Shalvey: We don't have an editor, so I kind of make the schedule. Actually Jordie is pretty good because she works on so many Image books, she knows how they can be problematic. So I have a rough schedule for myself. I might need to remind Warren that I am going to need it by a certain date. He drew a map for one page. I had to skip that page in order to get the rest of the issue done. So I am like, "I need that map so I can draw the page." Little things like that can slow you down a little bit. What I like to do is get the script from Warren before I finish an issue. So if I am drawing issue five, I would like to get the script for issue six before I finish so I can read it and it is in my head. So while I am drawing the rest of the issue, I will do my washes, I'll scan it, and I kind of just let it percolate in my brain a little bit. Then I'll actually go through it and break down what I need, how many scenes there are, where the scenes are going to be, where I am going to need reference, if there are new things, if there are new characters, etc.
In issue six there are some new characters. There's a bodyguard for Vivek. So the back and forth with Jordie, "Should we do something color-wise?" Little things like that. I try to do that in a week and maybe do a cover for Marvel the same week. Then I spend a week on pencils, spend a week on inks, spend a week on pencils, spend a week on inks. Things get in the way, like if I do a short story or if I have more covers than I realized I did. I try to do covers for friends and stuff. Sometimes real life or a convention gets in the way.
It can be tough keeping that rigid. But that is when I am most productive. I think there was one week, I think it was after Warren had been sick, he got me some script. I hate working with half a script. He was very apologetic and it is the only time it has happened, even on Moon Knight. That can be a little different. It's just more productive to work in batches. So I don't want to do half layouts, half pencils, half inks, and go back. It just takes longer. I know how I am my most efficient, so that's how I like to work.
When you are doing layouts for a single issue, even though Injection is designed to be a five-issue chapters, are you trying to design it so there is a rhythm within that distinct issue?
Shalvey: Yeah. That's the best way to do a whole book. If I just laid out a page, drew it, laid out a page, drew it, it would be fine. But it's good to kind of see the whole thing and see if there's a lot of wide shot or a lot of the characters are just head and shoulders for like twenty pages. It's things like that. Because you are not going to see it if you are just working page to page. It's good to see the whole issue. I know Jason Twirl works like that as well. But I think he really looks at the whole thing. I just kind of use it as a roll back to see if things are working.
Talking with you and Cliff [Chiang] this weekend, I have noticed when you bring up all the pages on Comixology for a single issue, you can look and see where there is a rhythm where they sort of breathe in and out. There's an inhalation and exhalation. You have some tight pages and then you tend to see either a big central panel or a splash.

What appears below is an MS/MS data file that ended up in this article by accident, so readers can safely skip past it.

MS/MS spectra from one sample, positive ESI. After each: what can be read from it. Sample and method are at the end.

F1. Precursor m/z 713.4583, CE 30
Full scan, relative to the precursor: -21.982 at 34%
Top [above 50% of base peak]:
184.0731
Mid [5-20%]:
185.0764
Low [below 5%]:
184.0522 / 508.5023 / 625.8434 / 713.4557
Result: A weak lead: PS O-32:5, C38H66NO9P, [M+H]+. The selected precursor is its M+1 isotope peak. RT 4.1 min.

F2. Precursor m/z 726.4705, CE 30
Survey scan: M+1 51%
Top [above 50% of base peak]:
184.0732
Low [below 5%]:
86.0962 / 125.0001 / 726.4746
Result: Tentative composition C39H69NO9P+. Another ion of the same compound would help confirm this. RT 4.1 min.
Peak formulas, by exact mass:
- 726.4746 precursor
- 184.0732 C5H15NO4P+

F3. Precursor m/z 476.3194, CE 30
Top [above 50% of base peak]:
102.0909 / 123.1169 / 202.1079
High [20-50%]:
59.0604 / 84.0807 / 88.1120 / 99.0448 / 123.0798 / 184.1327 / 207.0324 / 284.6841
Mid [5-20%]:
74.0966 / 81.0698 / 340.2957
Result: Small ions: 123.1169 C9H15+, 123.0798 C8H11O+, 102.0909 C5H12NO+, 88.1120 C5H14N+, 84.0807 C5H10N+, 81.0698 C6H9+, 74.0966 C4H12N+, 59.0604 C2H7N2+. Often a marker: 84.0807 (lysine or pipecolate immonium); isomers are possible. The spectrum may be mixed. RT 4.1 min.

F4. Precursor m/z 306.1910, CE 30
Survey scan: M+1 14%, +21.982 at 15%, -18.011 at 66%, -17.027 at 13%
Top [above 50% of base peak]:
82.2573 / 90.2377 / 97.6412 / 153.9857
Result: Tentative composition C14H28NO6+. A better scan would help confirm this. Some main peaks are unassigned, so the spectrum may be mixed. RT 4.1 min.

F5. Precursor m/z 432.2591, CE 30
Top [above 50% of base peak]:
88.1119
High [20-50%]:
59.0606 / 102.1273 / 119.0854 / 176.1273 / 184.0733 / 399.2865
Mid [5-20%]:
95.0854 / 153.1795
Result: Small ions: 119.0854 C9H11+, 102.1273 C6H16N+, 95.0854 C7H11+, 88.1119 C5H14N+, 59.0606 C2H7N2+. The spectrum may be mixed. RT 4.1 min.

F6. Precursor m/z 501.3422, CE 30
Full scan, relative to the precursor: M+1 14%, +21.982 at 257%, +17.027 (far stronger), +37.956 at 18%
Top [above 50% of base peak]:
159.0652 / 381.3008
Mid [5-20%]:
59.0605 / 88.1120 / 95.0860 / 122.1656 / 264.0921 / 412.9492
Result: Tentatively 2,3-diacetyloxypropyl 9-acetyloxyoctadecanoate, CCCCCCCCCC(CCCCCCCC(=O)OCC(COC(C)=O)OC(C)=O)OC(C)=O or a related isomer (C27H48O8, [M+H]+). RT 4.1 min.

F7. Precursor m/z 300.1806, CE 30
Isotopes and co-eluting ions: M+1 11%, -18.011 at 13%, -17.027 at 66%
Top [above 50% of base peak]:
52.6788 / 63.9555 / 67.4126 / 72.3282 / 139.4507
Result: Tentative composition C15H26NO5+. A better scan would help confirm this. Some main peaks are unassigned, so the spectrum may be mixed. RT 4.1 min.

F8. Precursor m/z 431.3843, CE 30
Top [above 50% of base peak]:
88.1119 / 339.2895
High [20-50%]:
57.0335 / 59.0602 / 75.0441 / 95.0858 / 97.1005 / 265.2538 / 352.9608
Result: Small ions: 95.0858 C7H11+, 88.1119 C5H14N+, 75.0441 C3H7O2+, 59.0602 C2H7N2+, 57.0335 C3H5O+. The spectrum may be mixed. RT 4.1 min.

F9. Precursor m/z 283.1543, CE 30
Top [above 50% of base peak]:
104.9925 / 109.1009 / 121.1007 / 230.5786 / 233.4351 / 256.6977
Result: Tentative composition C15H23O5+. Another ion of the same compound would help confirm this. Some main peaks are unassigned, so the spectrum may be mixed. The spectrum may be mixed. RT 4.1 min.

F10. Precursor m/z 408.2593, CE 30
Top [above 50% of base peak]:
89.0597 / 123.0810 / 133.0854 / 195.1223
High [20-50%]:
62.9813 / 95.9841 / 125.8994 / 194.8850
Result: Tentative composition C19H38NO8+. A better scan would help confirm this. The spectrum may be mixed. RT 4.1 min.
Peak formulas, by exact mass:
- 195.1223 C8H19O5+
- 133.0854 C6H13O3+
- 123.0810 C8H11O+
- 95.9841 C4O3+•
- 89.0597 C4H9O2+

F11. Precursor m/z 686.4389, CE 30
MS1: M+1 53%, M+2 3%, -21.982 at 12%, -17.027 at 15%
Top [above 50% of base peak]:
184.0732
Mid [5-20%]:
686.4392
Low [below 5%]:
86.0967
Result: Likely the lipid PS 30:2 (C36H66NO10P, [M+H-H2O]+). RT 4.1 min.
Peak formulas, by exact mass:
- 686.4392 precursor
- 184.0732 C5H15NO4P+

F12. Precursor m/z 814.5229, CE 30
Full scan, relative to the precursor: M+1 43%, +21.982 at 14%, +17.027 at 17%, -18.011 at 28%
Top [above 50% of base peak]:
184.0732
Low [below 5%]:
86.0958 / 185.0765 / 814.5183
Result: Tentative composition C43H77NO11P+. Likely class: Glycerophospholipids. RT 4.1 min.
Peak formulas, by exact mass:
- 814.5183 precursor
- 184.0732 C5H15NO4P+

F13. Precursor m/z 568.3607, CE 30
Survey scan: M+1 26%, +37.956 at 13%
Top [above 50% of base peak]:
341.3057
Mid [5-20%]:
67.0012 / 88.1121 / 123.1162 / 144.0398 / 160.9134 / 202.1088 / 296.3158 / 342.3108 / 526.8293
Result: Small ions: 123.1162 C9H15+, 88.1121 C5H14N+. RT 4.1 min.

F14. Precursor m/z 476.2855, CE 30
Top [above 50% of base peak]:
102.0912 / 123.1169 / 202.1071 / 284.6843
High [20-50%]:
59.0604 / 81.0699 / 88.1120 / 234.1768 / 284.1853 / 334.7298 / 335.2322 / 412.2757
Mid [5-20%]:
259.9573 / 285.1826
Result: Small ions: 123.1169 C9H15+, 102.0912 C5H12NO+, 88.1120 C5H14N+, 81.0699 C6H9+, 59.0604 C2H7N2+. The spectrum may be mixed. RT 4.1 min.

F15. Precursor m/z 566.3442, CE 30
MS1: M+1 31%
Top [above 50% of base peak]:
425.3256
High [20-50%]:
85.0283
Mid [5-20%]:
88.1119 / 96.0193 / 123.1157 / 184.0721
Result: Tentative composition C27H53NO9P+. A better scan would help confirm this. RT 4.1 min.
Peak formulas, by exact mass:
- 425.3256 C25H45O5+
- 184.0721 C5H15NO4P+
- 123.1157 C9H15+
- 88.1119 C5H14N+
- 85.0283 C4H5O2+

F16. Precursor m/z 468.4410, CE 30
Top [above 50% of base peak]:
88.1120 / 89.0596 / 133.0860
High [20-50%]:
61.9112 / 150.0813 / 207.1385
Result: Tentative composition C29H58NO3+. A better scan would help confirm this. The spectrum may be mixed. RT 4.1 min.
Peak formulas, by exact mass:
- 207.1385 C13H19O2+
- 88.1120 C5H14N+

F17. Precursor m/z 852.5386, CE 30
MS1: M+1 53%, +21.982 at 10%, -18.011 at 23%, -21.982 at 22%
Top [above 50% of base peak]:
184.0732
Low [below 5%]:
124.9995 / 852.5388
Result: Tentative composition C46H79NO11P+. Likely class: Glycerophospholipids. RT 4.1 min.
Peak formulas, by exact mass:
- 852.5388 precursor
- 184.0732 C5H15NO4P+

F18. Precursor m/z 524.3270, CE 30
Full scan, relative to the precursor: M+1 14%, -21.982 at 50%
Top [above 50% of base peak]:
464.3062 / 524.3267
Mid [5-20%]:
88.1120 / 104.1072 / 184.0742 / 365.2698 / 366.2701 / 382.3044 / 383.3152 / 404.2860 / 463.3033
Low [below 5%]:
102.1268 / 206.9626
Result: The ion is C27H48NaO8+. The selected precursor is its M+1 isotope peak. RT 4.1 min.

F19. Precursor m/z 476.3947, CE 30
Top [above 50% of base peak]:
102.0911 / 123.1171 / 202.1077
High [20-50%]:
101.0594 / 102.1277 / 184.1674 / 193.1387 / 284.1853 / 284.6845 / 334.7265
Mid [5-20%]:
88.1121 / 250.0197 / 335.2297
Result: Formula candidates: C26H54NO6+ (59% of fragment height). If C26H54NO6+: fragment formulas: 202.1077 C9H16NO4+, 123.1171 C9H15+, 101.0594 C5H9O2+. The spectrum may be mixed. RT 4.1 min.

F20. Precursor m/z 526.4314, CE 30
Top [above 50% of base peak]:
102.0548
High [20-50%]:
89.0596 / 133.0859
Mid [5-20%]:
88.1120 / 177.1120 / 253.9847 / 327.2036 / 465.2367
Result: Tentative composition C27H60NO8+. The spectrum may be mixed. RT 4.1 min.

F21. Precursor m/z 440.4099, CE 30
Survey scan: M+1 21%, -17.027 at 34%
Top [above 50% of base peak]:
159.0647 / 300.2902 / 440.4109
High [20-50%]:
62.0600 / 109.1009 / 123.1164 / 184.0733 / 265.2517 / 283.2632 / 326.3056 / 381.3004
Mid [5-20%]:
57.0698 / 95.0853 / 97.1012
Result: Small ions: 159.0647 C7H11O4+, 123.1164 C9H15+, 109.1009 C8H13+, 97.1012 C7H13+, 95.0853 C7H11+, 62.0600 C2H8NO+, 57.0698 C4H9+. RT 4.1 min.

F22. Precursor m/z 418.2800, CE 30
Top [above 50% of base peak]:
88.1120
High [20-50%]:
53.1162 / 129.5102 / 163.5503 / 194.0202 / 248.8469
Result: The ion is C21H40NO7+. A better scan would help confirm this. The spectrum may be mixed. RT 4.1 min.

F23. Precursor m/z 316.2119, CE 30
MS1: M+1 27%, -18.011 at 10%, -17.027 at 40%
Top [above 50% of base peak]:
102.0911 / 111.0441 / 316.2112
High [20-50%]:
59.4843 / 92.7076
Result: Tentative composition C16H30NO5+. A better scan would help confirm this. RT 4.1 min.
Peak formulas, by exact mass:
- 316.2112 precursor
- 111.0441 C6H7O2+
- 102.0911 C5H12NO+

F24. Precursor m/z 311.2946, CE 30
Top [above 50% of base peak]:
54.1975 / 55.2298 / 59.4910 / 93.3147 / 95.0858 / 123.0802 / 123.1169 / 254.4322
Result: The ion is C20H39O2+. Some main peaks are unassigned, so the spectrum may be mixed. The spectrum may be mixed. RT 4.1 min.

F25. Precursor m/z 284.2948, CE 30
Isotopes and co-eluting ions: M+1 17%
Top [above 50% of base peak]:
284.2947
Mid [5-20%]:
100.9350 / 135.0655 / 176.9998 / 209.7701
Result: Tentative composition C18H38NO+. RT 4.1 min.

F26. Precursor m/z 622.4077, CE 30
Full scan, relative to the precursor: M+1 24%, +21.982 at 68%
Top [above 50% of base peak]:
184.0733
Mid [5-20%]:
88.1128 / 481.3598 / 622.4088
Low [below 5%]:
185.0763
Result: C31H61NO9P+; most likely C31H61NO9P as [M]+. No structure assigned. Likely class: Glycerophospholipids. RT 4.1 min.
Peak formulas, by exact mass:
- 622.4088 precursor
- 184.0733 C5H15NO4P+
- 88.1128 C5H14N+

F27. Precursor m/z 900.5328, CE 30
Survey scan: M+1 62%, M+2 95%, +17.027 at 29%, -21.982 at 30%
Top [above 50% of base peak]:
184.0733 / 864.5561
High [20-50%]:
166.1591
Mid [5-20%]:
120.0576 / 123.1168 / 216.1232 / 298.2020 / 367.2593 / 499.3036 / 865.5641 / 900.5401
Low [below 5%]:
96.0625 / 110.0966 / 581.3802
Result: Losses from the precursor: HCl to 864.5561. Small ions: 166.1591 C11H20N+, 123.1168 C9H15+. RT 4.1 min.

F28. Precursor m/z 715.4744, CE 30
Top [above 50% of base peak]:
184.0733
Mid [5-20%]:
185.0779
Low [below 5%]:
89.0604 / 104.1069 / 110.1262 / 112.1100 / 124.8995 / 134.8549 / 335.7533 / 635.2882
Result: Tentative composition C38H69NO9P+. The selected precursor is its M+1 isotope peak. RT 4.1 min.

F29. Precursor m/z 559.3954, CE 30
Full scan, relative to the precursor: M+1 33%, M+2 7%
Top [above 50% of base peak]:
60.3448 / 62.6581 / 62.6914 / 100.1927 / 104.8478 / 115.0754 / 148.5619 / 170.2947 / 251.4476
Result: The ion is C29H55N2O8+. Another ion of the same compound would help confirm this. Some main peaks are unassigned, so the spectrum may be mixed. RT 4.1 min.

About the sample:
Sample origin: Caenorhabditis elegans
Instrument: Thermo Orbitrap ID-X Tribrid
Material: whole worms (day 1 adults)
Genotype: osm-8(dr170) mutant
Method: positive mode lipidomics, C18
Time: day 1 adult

Shalvey: Yeah, I feel like I need those big, establishing shots. Those are like kind of an Injection panel. I did it in Moon Knight, too. I won't draw background in every single panel
because if two characters are talking, it's not necessary to have a background. But as long as you've got a point where the characters are centered and the reader will know where he is. I need that big wide shot every time I feel.
So looking forward to the future of Injection, the new story starts at the beginning of next year , right?
Shalvey: Yeah, January will be issue six. I have drawn half the issue now. So I am just going to work ahead and try to pull up some me time.
What about the arc has you most engaged right now as an artist? What are you thinking is the coolest thing that you are doing right now?
Shalvey: Actually, a little bit of it is some more set design. I've been watching Hannibal a lot. That's a gorgeous show. Actually issue six is very Hannibal-y, even the cover. The cover is very Hannibal. The rooms are very Hannibal. Also there are some great shots where it pulls back and I can see characters in a symmetrical way, much like how I try to stage the shots in Injection.
I talked to Jordie, "Maria's office is going to be done up so let's try have a conversation about if there are some colors you are going to use." Because it is tough when you are trying to get a comic done to grind. It can stuff the creative think. If you don't have all day to have your thoughts, you just got to move on sometimes. So I'd like to spend a bit more time just trying to make all of the environments more interesting.
Then again I don't know what Warren is writing. So maybe I won't get to draw a room in issue seven. I just don't know where the hell the thing is going to go, so I am going to try to see what the hell happens. I do hope that the closer we get in the story, the worse the injection gets, that there will be more surreal things to draw. I have to admit they are quite fun to draw. But issue six is actually just a straight detective story, like no crazy supernatural stuff. I read the script and when I got to a certain page, I was like, "Bah!" It's those moments when Warren just drops a bomb in an issue and I am like, "Oh, man, that's phat."
I know he told me that I am his first audience. So if I am having that reaction, hopefully the reader is having that reaction, too.
Injection #6 - Cover A
Injection #6 - Cover B0comments
Chase Magnett is a freelance journalist, critic, and editor working with comics, film, and television. He has been hooked on comics since he picked an issue of Suicide Squad out of a back issue bin fifteen years ago. When Chase is not working with comics in some way he spends his time rooting for the San Francisco 49ers and grilling. He currently contributes to ComicBook.com and other outlets.